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A Cross-Cultural Test Of A Model Of The Work-Family Interface

Samuel Aryee, Dail Fields, Vivienne Luk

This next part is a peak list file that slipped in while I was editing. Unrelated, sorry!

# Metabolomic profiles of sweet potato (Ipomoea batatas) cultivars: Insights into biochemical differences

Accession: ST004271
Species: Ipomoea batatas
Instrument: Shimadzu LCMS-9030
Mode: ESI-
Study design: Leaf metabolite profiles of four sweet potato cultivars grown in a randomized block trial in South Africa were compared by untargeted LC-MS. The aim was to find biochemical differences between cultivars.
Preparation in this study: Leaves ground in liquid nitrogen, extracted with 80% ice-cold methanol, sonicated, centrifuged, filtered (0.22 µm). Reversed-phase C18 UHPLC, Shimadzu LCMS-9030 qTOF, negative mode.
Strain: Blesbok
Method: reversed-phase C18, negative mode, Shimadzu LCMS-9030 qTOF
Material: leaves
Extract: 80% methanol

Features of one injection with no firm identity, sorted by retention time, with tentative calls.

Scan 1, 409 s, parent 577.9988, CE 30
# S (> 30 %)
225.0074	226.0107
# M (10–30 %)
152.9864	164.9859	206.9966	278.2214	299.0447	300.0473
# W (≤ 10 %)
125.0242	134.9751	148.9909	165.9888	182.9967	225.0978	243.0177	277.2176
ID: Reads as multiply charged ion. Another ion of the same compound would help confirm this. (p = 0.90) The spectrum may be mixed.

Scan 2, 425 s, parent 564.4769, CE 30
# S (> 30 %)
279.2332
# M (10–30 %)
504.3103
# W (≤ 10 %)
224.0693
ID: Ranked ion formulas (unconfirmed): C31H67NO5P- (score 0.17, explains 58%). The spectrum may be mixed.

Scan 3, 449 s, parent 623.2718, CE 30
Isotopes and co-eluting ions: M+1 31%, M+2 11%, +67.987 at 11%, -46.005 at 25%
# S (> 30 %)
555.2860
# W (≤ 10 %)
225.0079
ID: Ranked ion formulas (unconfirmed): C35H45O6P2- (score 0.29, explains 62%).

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Recent efforts to more fully understand the mechanisms through which work and family experiences and their cross-over effects influence well-being have stimulated the development of integrative models of the work-family interface. This line of research is represented by the model which Frone, Russell, and Cooper (1992) tested with a sample of U.S. employees. In the current study, we examine the cross-cultural generalizability of this model among married Hong Kong employees. Results of the analyses suggest that many of the relationships among work and family constructs are similar across the two cultures, but that the nature and effects of the cross-over between family and work domains on overall employee well-being may differ. That is, life satisfaction of Hong Kong employees is influenced primarily by work-family conflict, while that of American employees is influenced primarily by family-work conflict. Limitations of the study and implications of the findings for assisting employees integrate their work and family responsibilities as a source of competitive advantage are discussed.